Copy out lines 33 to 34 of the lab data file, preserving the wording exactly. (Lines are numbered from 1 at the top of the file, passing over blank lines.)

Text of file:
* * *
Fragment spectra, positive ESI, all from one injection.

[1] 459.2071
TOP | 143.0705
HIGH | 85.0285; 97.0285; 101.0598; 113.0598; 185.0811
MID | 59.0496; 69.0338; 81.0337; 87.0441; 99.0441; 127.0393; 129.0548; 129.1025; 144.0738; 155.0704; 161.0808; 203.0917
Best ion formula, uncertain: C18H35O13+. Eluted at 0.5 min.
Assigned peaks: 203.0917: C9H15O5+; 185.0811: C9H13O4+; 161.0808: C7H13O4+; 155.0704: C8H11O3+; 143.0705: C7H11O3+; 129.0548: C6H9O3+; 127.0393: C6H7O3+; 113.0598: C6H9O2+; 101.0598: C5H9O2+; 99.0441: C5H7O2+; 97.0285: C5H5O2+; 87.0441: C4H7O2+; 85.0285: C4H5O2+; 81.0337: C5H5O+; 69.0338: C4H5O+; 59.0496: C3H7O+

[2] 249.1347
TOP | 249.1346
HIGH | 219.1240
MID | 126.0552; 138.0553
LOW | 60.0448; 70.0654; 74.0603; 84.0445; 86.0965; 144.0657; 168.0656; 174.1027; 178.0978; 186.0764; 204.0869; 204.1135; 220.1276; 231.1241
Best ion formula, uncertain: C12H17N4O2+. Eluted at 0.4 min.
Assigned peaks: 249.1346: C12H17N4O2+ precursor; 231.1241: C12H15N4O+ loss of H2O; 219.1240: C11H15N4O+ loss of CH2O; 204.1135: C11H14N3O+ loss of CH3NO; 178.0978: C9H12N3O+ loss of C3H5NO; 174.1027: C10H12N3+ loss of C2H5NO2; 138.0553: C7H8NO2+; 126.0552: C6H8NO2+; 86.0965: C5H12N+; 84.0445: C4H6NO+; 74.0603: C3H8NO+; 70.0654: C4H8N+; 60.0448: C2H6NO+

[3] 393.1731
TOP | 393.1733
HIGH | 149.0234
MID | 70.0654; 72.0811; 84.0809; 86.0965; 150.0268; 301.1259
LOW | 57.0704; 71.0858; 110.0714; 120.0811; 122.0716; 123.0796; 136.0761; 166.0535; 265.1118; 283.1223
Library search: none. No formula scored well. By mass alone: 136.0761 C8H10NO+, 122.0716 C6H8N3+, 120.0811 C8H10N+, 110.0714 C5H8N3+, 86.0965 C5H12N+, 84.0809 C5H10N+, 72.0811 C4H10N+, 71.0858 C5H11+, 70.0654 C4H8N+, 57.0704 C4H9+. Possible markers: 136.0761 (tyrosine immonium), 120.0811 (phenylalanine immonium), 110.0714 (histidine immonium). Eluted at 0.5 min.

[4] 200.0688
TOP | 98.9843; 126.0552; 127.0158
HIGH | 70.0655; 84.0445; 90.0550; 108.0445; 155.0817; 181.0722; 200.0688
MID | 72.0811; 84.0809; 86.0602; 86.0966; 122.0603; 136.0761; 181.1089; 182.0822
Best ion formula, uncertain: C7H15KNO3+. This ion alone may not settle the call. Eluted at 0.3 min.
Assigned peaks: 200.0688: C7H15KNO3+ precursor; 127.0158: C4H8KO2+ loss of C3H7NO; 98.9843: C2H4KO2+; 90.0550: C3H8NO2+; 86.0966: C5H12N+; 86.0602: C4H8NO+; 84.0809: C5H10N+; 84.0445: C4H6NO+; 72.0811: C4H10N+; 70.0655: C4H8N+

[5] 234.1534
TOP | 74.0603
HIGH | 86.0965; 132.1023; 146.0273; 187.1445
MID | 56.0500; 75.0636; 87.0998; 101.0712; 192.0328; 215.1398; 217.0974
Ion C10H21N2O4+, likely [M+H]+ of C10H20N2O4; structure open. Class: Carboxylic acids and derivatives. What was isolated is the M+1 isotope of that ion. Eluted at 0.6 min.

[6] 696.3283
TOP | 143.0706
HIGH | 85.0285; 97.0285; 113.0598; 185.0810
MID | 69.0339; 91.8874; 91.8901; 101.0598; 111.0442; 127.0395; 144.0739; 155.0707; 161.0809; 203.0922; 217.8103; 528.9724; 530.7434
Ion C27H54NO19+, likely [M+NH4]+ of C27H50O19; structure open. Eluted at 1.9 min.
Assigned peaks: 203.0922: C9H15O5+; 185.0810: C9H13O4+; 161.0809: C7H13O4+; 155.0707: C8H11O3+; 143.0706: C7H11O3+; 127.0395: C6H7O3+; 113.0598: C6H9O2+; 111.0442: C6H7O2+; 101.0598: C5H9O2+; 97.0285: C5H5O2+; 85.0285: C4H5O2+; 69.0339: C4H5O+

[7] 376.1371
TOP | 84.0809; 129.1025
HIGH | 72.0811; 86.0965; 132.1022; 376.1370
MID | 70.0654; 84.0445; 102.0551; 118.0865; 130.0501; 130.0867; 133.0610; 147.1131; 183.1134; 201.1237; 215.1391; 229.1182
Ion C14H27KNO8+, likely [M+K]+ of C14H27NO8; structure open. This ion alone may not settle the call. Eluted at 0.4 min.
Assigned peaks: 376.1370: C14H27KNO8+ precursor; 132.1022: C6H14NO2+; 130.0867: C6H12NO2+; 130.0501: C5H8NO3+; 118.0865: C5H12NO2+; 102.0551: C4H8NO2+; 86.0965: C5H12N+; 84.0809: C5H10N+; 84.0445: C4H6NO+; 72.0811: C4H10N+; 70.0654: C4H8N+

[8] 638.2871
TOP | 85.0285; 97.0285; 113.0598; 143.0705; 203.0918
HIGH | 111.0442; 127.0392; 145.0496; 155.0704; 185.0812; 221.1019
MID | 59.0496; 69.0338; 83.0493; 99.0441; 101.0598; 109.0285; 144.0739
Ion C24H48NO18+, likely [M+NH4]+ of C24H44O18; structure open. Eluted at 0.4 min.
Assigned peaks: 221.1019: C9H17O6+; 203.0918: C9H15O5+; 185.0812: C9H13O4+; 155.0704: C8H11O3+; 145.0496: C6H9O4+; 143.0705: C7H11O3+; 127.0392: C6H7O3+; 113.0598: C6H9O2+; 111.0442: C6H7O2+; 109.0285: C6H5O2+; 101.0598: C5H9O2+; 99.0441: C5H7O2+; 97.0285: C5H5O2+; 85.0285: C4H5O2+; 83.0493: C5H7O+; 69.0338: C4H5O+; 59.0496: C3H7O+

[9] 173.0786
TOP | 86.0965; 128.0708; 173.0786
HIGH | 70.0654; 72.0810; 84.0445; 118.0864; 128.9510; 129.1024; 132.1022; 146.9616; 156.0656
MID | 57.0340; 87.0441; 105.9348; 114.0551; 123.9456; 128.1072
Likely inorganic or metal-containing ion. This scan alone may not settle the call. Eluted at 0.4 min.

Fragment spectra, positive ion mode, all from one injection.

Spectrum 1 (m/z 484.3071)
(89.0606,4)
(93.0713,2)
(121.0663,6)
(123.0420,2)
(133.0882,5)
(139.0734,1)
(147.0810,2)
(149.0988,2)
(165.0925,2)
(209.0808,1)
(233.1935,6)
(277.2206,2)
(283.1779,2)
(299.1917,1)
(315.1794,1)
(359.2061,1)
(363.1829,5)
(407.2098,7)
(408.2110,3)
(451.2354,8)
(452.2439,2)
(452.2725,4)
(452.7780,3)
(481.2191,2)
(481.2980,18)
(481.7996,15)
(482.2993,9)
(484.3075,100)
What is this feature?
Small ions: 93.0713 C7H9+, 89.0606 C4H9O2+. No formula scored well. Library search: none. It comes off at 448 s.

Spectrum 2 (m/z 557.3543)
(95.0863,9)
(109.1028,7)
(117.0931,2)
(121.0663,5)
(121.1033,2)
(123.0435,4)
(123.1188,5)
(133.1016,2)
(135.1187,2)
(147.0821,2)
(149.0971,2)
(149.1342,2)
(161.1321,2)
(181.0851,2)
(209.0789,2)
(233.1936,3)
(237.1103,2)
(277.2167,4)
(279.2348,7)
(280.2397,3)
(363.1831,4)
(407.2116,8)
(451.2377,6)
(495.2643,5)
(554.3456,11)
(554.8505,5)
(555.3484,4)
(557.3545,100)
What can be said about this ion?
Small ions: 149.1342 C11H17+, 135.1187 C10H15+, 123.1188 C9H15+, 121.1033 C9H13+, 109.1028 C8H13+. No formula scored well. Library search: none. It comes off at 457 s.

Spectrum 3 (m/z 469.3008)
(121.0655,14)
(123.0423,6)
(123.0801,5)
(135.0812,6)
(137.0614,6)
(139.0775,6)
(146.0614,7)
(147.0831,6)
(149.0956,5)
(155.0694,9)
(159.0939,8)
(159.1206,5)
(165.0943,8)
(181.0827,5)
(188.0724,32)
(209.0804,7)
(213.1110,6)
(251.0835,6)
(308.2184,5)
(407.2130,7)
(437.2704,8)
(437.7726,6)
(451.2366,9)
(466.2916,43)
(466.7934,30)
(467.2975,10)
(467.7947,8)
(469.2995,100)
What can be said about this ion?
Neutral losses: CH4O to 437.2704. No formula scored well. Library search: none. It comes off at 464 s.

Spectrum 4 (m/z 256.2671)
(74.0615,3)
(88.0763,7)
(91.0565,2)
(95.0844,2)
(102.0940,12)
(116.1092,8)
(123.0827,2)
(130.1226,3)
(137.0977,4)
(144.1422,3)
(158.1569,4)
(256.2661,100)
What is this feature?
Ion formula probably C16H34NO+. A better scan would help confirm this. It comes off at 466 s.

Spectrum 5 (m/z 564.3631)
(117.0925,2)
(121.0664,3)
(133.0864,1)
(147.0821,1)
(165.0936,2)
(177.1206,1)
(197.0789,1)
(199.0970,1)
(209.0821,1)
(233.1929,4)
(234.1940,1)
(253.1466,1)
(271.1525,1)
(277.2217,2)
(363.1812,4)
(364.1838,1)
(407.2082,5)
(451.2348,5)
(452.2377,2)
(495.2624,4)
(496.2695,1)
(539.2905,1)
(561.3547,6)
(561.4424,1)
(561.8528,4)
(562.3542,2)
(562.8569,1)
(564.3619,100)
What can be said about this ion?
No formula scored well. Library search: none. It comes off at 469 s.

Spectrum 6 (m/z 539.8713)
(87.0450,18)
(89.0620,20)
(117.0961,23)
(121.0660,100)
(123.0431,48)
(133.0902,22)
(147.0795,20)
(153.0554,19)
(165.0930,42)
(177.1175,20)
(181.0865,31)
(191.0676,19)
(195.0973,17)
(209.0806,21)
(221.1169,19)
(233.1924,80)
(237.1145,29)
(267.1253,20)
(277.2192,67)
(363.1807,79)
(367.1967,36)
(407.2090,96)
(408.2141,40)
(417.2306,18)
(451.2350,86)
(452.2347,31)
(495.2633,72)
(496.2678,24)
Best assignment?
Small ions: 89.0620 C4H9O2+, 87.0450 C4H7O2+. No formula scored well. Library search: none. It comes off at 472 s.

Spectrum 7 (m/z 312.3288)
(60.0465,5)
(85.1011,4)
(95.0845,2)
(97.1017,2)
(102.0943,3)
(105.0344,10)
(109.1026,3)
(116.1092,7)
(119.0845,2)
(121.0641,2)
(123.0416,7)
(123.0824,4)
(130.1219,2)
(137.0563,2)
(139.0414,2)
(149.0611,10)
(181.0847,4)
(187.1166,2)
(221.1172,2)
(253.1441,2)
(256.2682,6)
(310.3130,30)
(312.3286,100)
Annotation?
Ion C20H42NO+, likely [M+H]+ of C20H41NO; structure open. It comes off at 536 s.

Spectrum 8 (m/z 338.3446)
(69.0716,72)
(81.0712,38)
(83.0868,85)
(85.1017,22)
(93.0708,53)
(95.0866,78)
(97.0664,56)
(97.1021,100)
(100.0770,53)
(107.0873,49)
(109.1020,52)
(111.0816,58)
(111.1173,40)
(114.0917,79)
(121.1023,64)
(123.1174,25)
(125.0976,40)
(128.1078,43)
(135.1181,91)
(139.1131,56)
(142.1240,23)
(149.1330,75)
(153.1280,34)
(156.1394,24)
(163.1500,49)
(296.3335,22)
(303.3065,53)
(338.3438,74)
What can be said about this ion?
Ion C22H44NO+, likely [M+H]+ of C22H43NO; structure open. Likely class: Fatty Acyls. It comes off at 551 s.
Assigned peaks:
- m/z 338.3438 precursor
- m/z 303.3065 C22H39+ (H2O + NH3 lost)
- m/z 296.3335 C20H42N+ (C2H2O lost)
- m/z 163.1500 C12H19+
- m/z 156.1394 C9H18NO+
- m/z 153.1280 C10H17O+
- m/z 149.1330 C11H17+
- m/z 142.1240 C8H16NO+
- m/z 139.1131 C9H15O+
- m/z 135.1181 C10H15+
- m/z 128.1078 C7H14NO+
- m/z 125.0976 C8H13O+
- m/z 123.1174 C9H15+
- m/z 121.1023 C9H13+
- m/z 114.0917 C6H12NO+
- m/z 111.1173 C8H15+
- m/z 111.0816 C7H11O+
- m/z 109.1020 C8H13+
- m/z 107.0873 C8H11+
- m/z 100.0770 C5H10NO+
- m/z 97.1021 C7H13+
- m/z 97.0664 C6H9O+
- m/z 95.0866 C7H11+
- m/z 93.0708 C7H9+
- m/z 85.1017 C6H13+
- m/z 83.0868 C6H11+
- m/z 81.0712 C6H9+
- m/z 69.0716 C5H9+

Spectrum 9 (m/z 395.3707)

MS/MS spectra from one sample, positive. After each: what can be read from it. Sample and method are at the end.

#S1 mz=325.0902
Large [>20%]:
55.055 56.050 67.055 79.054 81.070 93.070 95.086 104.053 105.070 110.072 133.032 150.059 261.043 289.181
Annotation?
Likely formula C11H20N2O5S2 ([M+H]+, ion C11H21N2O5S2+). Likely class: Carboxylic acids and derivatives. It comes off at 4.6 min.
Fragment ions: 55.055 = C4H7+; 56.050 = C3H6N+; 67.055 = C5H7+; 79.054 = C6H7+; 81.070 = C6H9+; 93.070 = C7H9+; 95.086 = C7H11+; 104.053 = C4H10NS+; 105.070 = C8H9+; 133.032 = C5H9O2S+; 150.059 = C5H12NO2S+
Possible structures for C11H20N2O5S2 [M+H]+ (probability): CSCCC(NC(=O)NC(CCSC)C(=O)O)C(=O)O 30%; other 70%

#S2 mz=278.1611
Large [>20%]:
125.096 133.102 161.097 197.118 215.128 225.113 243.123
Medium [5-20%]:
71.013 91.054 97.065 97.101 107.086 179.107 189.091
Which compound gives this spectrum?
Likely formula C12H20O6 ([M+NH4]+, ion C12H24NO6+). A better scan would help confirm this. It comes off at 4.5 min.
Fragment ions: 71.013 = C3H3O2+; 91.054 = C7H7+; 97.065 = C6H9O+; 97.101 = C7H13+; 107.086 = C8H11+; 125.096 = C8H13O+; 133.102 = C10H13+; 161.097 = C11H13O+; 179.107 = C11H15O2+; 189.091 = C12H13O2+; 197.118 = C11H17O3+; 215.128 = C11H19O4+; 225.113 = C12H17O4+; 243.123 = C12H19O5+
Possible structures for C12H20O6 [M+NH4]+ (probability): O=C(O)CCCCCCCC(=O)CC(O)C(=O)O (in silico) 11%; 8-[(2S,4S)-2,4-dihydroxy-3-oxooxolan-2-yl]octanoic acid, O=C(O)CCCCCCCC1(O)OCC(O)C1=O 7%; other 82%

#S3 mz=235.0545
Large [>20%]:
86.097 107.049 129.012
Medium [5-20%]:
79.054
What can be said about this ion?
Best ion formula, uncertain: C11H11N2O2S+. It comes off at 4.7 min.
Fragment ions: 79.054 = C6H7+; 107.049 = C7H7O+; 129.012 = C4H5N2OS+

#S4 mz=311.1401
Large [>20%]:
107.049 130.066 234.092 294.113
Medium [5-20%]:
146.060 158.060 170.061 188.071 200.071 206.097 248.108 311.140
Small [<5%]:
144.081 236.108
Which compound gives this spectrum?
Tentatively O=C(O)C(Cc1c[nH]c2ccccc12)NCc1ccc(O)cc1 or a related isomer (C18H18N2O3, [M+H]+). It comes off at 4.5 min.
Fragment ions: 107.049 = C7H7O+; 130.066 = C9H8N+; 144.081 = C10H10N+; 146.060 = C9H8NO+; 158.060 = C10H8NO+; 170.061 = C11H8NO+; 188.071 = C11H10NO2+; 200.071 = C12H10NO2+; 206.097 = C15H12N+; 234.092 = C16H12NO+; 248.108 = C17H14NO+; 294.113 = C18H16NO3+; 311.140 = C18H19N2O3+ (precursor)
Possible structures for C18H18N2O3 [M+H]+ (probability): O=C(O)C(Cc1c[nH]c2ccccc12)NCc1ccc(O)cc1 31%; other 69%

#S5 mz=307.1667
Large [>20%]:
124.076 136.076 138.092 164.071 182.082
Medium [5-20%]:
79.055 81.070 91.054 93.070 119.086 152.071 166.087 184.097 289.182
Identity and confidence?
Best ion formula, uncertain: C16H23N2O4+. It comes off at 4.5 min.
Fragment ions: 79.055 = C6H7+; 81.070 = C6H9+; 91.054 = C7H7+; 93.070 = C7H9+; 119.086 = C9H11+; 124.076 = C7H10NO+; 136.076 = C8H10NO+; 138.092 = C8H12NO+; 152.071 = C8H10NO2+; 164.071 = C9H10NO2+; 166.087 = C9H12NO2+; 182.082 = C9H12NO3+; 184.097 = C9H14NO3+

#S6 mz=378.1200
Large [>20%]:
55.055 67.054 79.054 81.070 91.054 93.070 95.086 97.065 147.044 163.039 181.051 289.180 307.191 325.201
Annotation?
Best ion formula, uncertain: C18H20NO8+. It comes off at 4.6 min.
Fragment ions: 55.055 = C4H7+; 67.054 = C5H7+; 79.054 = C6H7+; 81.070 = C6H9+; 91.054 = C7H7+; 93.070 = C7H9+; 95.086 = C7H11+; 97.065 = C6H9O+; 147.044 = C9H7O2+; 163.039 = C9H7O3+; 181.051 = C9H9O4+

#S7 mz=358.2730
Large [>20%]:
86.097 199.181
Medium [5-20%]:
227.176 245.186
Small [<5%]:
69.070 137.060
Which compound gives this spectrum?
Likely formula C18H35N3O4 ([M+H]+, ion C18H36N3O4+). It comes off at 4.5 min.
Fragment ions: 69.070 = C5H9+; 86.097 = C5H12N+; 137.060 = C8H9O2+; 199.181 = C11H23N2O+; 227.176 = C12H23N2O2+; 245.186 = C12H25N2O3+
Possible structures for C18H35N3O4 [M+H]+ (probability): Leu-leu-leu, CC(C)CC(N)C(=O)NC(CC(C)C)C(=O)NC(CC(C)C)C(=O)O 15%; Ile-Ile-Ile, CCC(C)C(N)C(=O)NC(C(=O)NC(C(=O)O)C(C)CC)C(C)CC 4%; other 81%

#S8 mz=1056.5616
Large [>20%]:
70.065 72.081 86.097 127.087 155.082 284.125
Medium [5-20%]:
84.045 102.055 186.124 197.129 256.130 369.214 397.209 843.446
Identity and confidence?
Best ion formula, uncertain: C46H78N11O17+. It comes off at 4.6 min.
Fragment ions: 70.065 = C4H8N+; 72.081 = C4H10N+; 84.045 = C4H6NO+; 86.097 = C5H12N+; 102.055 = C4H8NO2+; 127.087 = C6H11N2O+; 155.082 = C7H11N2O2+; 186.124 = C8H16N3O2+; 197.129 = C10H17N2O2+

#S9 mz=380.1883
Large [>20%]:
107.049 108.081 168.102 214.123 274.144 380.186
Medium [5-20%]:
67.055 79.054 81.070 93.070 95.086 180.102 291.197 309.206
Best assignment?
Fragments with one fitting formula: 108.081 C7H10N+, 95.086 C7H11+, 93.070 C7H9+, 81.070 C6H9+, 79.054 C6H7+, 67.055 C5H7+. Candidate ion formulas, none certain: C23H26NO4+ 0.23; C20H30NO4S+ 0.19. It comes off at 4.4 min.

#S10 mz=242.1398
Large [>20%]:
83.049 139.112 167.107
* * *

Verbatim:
TOP | 143.0706
HIGH | 85.0285; 97.0285; 113.0598; 185.0810